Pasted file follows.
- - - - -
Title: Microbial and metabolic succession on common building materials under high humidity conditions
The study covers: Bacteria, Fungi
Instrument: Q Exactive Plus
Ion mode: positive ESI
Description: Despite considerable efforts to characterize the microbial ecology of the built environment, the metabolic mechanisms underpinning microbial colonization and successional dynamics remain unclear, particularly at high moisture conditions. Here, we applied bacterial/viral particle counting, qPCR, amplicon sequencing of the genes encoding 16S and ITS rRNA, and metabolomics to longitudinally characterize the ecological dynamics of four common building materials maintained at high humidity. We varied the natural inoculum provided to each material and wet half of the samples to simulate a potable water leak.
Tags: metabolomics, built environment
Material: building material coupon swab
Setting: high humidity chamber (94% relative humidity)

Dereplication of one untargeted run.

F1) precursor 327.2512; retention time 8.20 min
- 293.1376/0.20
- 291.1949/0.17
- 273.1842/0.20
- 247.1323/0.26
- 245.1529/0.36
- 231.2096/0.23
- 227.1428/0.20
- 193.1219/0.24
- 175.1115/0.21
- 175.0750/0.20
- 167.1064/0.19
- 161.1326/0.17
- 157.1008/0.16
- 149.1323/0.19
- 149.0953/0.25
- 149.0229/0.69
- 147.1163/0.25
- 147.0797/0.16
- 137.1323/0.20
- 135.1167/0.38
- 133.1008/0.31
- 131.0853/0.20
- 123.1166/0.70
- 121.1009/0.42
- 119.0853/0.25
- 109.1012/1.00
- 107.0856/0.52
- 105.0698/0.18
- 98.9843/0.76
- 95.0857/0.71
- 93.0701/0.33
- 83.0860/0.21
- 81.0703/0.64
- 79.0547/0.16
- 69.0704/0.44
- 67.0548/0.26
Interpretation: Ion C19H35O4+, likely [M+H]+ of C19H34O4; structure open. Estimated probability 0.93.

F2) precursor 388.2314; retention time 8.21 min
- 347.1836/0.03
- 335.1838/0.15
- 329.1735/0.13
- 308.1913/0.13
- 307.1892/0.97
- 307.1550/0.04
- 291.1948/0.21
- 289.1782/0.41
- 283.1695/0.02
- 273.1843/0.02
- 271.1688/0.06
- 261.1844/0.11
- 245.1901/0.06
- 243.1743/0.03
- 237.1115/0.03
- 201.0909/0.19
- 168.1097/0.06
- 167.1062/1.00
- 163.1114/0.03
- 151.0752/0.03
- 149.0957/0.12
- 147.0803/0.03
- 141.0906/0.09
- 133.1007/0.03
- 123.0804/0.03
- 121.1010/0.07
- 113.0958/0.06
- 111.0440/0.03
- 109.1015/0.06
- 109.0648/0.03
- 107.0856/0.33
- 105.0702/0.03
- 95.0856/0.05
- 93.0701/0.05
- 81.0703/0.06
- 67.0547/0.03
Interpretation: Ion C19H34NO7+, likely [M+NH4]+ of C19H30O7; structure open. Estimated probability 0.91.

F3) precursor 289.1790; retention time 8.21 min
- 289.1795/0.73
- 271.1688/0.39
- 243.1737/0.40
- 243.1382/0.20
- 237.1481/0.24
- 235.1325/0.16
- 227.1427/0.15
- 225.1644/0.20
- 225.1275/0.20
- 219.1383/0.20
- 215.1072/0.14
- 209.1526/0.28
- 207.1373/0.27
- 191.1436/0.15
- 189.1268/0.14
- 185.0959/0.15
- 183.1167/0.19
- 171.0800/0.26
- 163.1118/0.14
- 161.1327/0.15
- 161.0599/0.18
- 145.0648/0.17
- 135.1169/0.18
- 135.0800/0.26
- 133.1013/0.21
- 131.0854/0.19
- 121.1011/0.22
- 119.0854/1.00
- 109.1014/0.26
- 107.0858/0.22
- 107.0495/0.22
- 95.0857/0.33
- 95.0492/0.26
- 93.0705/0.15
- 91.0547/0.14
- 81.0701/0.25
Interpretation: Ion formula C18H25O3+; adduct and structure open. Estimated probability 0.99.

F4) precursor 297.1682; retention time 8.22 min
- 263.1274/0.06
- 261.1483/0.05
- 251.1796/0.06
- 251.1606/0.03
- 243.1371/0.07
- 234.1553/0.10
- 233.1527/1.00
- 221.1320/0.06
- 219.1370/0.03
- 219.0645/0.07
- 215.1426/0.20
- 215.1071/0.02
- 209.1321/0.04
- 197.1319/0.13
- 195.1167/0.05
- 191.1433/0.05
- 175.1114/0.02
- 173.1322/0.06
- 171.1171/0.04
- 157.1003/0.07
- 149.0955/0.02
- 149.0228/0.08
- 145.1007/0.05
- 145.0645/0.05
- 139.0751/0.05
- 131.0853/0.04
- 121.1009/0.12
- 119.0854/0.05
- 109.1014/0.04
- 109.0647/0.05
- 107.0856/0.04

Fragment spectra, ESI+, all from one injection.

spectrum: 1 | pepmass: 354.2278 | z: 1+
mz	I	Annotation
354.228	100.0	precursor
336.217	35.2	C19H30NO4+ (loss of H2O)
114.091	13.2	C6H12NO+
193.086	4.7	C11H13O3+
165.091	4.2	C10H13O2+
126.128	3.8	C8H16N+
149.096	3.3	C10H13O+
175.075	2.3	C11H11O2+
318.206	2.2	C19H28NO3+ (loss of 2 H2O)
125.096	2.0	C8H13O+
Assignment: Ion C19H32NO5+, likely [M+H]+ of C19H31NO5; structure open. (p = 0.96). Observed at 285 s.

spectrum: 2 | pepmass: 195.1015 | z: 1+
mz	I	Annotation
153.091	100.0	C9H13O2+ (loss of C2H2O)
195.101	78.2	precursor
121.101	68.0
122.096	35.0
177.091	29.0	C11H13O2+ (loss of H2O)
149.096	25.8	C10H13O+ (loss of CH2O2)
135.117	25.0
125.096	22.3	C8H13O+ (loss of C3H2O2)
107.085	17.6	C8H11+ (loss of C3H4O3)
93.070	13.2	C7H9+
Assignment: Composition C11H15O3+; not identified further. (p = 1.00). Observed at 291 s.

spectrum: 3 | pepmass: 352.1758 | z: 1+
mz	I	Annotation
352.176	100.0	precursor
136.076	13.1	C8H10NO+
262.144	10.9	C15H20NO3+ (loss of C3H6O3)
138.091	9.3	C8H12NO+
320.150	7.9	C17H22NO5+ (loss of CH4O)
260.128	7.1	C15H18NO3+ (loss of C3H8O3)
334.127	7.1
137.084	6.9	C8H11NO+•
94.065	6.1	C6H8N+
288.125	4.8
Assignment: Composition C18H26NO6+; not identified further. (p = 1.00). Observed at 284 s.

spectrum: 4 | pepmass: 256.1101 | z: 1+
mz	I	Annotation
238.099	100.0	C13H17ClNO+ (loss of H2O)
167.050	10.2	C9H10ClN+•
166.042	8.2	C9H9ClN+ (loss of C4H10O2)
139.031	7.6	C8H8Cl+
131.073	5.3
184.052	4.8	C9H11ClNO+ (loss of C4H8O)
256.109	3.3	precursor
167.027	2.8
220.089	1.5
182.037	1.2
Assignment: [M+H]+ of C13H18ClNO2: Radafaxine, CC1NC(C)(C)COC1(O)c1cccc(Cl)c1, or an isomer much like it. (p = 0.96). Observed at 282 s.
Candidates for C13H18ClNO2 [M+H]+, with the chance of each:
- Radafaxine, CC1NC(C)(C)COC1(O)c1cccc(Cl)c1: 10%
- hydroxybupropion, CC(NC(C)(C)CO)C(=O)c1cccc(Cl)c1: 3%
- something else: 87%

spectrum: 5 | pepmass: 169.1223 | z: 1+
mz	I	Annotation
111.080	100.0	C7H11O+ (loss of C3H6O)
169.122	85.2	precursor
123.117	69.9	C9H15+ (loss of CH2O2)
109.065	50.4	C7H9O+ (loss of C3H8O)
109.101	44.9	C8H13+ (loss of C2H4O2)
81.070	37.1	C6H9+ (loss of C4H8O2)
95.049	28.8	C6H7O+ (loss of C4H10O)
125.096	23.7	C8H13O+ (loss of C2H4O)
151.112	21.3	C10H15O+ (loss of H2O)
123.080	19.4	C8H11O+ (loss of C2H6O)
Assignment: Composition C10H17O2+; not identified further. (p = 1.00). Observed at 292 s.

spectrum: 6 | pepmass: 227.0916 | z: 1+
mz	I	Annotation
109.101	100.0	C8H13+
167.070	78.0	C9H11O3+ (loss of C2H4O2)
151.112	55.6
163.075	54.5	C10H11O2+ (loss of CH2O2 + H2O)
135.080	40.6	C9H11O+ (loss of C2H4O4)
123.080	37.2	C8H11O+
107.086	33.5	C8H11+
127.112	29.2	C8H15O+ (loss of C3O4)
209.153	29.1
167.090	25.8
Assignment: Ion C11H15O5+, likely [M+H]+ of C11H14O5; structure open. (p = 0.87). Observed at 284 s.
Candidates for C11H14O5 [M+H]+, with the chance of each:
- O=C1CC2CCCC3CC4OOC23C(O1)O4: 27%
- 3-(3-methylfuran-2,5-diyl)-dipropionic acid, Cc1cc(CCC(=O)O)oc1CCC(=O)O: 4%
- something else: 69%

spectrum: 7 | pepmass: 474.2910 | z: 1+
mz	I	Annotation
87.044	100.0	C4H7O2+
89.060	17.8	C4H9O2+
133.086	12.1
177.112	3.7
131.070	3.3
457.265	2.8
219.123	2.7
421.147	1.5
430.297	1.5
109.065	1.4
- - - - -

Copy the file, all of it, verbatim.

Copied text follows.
Title: Microbial and metabolic succession on common building materials under high humidity conditions
The study covers: Bacteria, Fungi
Instrument: Q Exactive Plus
Ion mode: positive ESI
Description: Despite considerable efforts to characterize the microbial ecology of the built environment, the metabolic mechanisms underpinning microbial colonization and successional dynamics remain unclear, particularly at high moisture conditions. Here, we applied bacterial/viral particle counting, qPCR, amplicon sequencing of the genes encoding 16S and ITS rRNA, and metabolomics to longitudinally characterize the ecological dynamics of four common building materials maintained at high humidity. We varied the natural inoculum provided to each material and wet half of the samples to simulate a potable water leak.
Tags: metabolomics, built environment
Material: building material coupon swab
Setting: high humidity chamber (94% relative humidity)

Dereplication of one untargeted run.

F1) precursor 327.2512; retention time 8.20 min
- 293.1376/0.20
- 291.1949/0.17
- 273.1842/0.20
- 247.1323/0.26
- 245.1529/0.36
- 231.2096/0.23
- 227.1428/0.20
- 193.1219/0.24
- 175.1115/0.21
- 175.0750/0.20
- 167.1064/0.19
- 161.1326/0.17
- 157.1008/0.16
- 149.1323/0.19
- 149.0953/0.25
- 149.0229/0.69
- 147.1163/0.25
- 147.0797/0.16
- 137.1323/0.20
- 135.1167/0.38
- 133.1008/0.31
- 131.0853/0.20
- 123.1166/0.70
- 121.1009/0.42
- 119.0853/0.25
- 109.1012/1.00
- 107.0856/0.52
- 105.0698/0.18
- 98.9843/0.76
- 95.0857/0.71
- 93.0701/0.33
- 83.0860/0.21
- 81.0703/0.64
- 79.0547/0.16
- 69.0704/0.44
- 67.0548/0.26
Interpretation: Ion C19H35O4+, likely [M+H]+ of C19H34O4; structure open. Estimated probability 0.93.

F2) precursor 388.2314; retention time 8.21 min
- 347.1836/0.03
- 335.1838/0.15
- 329.1735/0.13
- 308.1913/0.13
- 307.1892/0.97
- 307.1550/0.04
- 291.1948/0.21
- 289.1782/0.41
- 283.1695/0.02
- 273.1843/0.02
- 271.1688/0.06
- 261.1844/0.11
- 245.1901/0.06
- 243.1743/0.03
- 237.1115/0.03
- 201.0909/0.19
- 168.1097/0.06
- 167.1062/1.00
- 163.1114/0.03
- 151.0752/0.03
- 149.0957/0.12
- 147.0803/0.03
- 141.0906/0.09
- 133.1007/0.03
- 123.0804/0.03
- 121.1010/0.07
- 113.0958/0.06
- 111.0440/0.03
- 109.1015/0.06
- 109.0648/0.03
- 107.0856/0.33
- 105.0702/0.03
- 95.0856/0.05
- 93.0701/0.05
- 81.0703/0.06
- 67.0547/0.03
Interpretation: Ion C19H34NO7+, likely [M+NH4]+ of C19H30O7; structure open. Estimated probability 0.91.

F3) precursor 289.1790; retention time 8.21 min
- 289.1795/0.73
- 271.1688/0.39
- 243.1737/0.40
- 243.1382/0.20
- 237.1481/0.24
- 235.1325/0.16
- 227.1427/0.15
- 225.1644/0.20
- 225.1275/0.20
- 219.1383/0.20
- 215.1072/0.14
- 209.1526/0.28
- 207.1373/0.27
- 191.1436/0.15
- 189.1268/0.14
- 185.0959/0.15
- 183.1167/0.19
- 171.0800/0.26
- 163.1118/0.14
- 161.1327/0.15
- 161.0599/0.18
- 145.0648/0.17
- 135.1169/0.18
- 135.0800/0.26
- 133.1013/0.21
- 131.0854/0.19
- 121.1011/0.22
- 119.0854/1.00
- 109.1014/0.26
- 107.0858/0.22
- 107.0495/0.22
- 95.0857/0.33
- 95.0492/0.26
- 93.0705/0.15
- 91.0547/0.14
- 81.0701/0.25
Interpretation: Ion formula C18H25O3+; adduct and structure open. Estimated probability 0.99.

F4) precursor 297.1682; retention time 8.22 min
- 263.1274/0.06
- 261.1483/0.05
- 251.1796/0.06
- 251.1606/0.03
- 243.1371/0.07
- 234.1553/0.10
- 233.1527/1.00
- 221.1320/0.06
- 219.1370/0.03
- 219.0645/0.07
- 215.1426/0.20
- 215.1071/0.02
- 209.1321/0.04
- 197.1319/0.13
- 195.1167/0.05
- 191.1433/0.05
- 175.1114/0.02
- 173.1322/0.06
- 171.1171/0.04
- 157.1003/0.07
- 149.0955/0.02
- 149.0228/0.08
- 145.1007/0.05
- 145.0645/0.05
- 139.0751/0.05
- 131.0853/0.04
- 121.1009/0.12
- 119.0854/0.05
- 109.1014/0.04
- 109.0647/0.05
- 107.0856/0.04

Fragment spectra, ESI+, all from one injection.

spectrum: 1 | pepmass: 354.2278 | z: 1+
mz	I	Annotation
354.228	100.0	precursor
336.217	35.2	C19H30NO4+ (loss of H2O)
114.091	13.2	C6H12NO+
193.086	4.7	C11H13O3+
165.091	4.2	C10H13O2+
126.128	3.8	C8H16N+
149.096	3.3	C10H13O+
175.075	2.3	C11H11O2+
318.206	2.2	C19H28NO3+ (loss of 2 H2O)
125.096	2.0	C8H13O+
Assignment: Ion C19H32NO5+, likely [M+H]+ of C19H31NO5; structure open. (p = 0.96). Observed at 285 s.

spectrum: 2 | pepmass: 195.1015 | z: 1+
mz	I	Annotation
153.091	100.0	C9H13O2+ (loss of C2H2O)
195.101	78.2	precursor
121.101	68.0
122.096	35.0
177.091	29.0	C11H13O2+ (loss of H2O)
149.096	25.8	C10H13O+ (loss of CH2O2)
135.117	25.0
125.096	22.3	C8H13O+ (loss of C3H2O2)
107.085	17.6	C8H11+ (loss of C3H4O3)
93.070	13.2	C7H9+
Assignment: Composition C11H15O3+; not identified further. (p = 1.00). Observed at 291 s.

spectrum: 3 | pepmass: 352.1758 | z: 1+
mz	I	Annotation
352.176	100.0	precursor
136.076	13.1	C8H10NO+
262.144	10.9	C15H20NO3+ (loss of C3H6O3)
138.091	9.3	C8H12NO+
320.150	7.9	C17H22NO5+ (loss of CH4O)
260.128	7.1	C15H18NO3+ (loss of C3H8O3)
334.127	7.1
137.084	6.9	C8H11NO+•
94.065	6.1	C6H8N+
288.125	4.8
Assignment: Composition C18H26NO6+; not identified further. (p = 1.00). Observed at 284 s.

spectrum: 4 | pepmass: 256.1101 | z: 1+
mz	I	Annotation
238.099	100.0	C13H17ClNO+ (loss of H2O)
167.050	10.2	C9H10ClN+•
166.042	8.2	C9H9ClN+ (loss of C4H10O2)
139.031	7.6	C8H8Cl+
131.073	5.3
184.052	4.8	C9H11ClNO+ (loss of C4H8O)
256.109	3.3	precursor
167.027	2.8
220.089	1.5
182.037	1.2
Assignment: [M+H]+ of C13H18ClNO2: Radafaxine, CC1NC(C)(C)COC1(O)c1cccc(Cl)c1, or an isomer much like it. (p = 0.96). Observed at 282 s.
Candidates for C13H18ClNO2 [M+H]+, with the chance of each:
- Radafaxine, CC1NC(C)(C)COC1(O)c1cccc(Cl)c1: 10%
- hydroxybupropion, CC(NC(C)(C)CO)C(=O)c1cccc(Cl)c1: 3%
- something else: 87%

spectrum: 5 | pepmass: 169.1223 | z: 1+
mz	I	Annotation
111.080	100.0	C7H11O+ (loss of C3H6O)
169.122	85.2	precursor
123.117	69.9	C9H15+ (loss of CH2O2)
109.065	50.4	C7H9O+ (loss of C3H8O)
109.101	44.9	C8H13+ (loss of C2H4O2)
81.070	37.1	C6H9+ (loss of C4H8O2)
95.049	28.8	C6H7O+ (loss of C4H10O)
125.096	23.7	C8H13O+ (loss of C2H4O)
151.112	21.3	C10H15O+ (loss of H2O)
123.080	19.4	C8H11O+ (loss of C2H6O)
Assignment: Composition C10H17O2+; not identified further. (p = 1.00). Observed at 292 s.

spectrum: 6 | pepmass: 227.0916 | z: 1+
mz	I	Annotation
109.101	100.0	C8H13+
167.070	78.0	C9H11O3+ (loss of C2H4O2)
151.112	55.6
163.075	54.5	C10H11O2+ (loss of CH2O2 + H2O)
135.080	40.6	C9H11O+ (loss of C2H4O4)
123.080	37.2	C8H11O+
107.086	33.5	C8H11+
127.112	29.2	C8H15O+ (loss of C3O4)
209.153	29.1
167.090	25.8
Assignment: Ion C11H15O5+, likely [M+H]+ of C11H14O5; structure open. (p = 0.87). Observed at 284 s.
Candidates for C11H14O5 [M+H]+, with the chance of each:
- O=C1CC2CCCC3CC4OOC23C(O1)O4: 27%
- 3-(3-methylfuran-2,5-diyl)-dipropionic acid, Cc1cc(CCC(=O)O)oc1CCC(=O)O: 4%
- something else: 69%

spectrum: 7 | pepmass: 474.2910 | z: 1+
mz	I	Annotation
87.044	100.0	C4H7O2+
89.060	17.8	C4H9O2+
133.086	12.1
177.112	3.7
131.070	3.3
457.265	2.8
219.123	2.7
421.147	1.5
430.297	1.5
109.065	1.4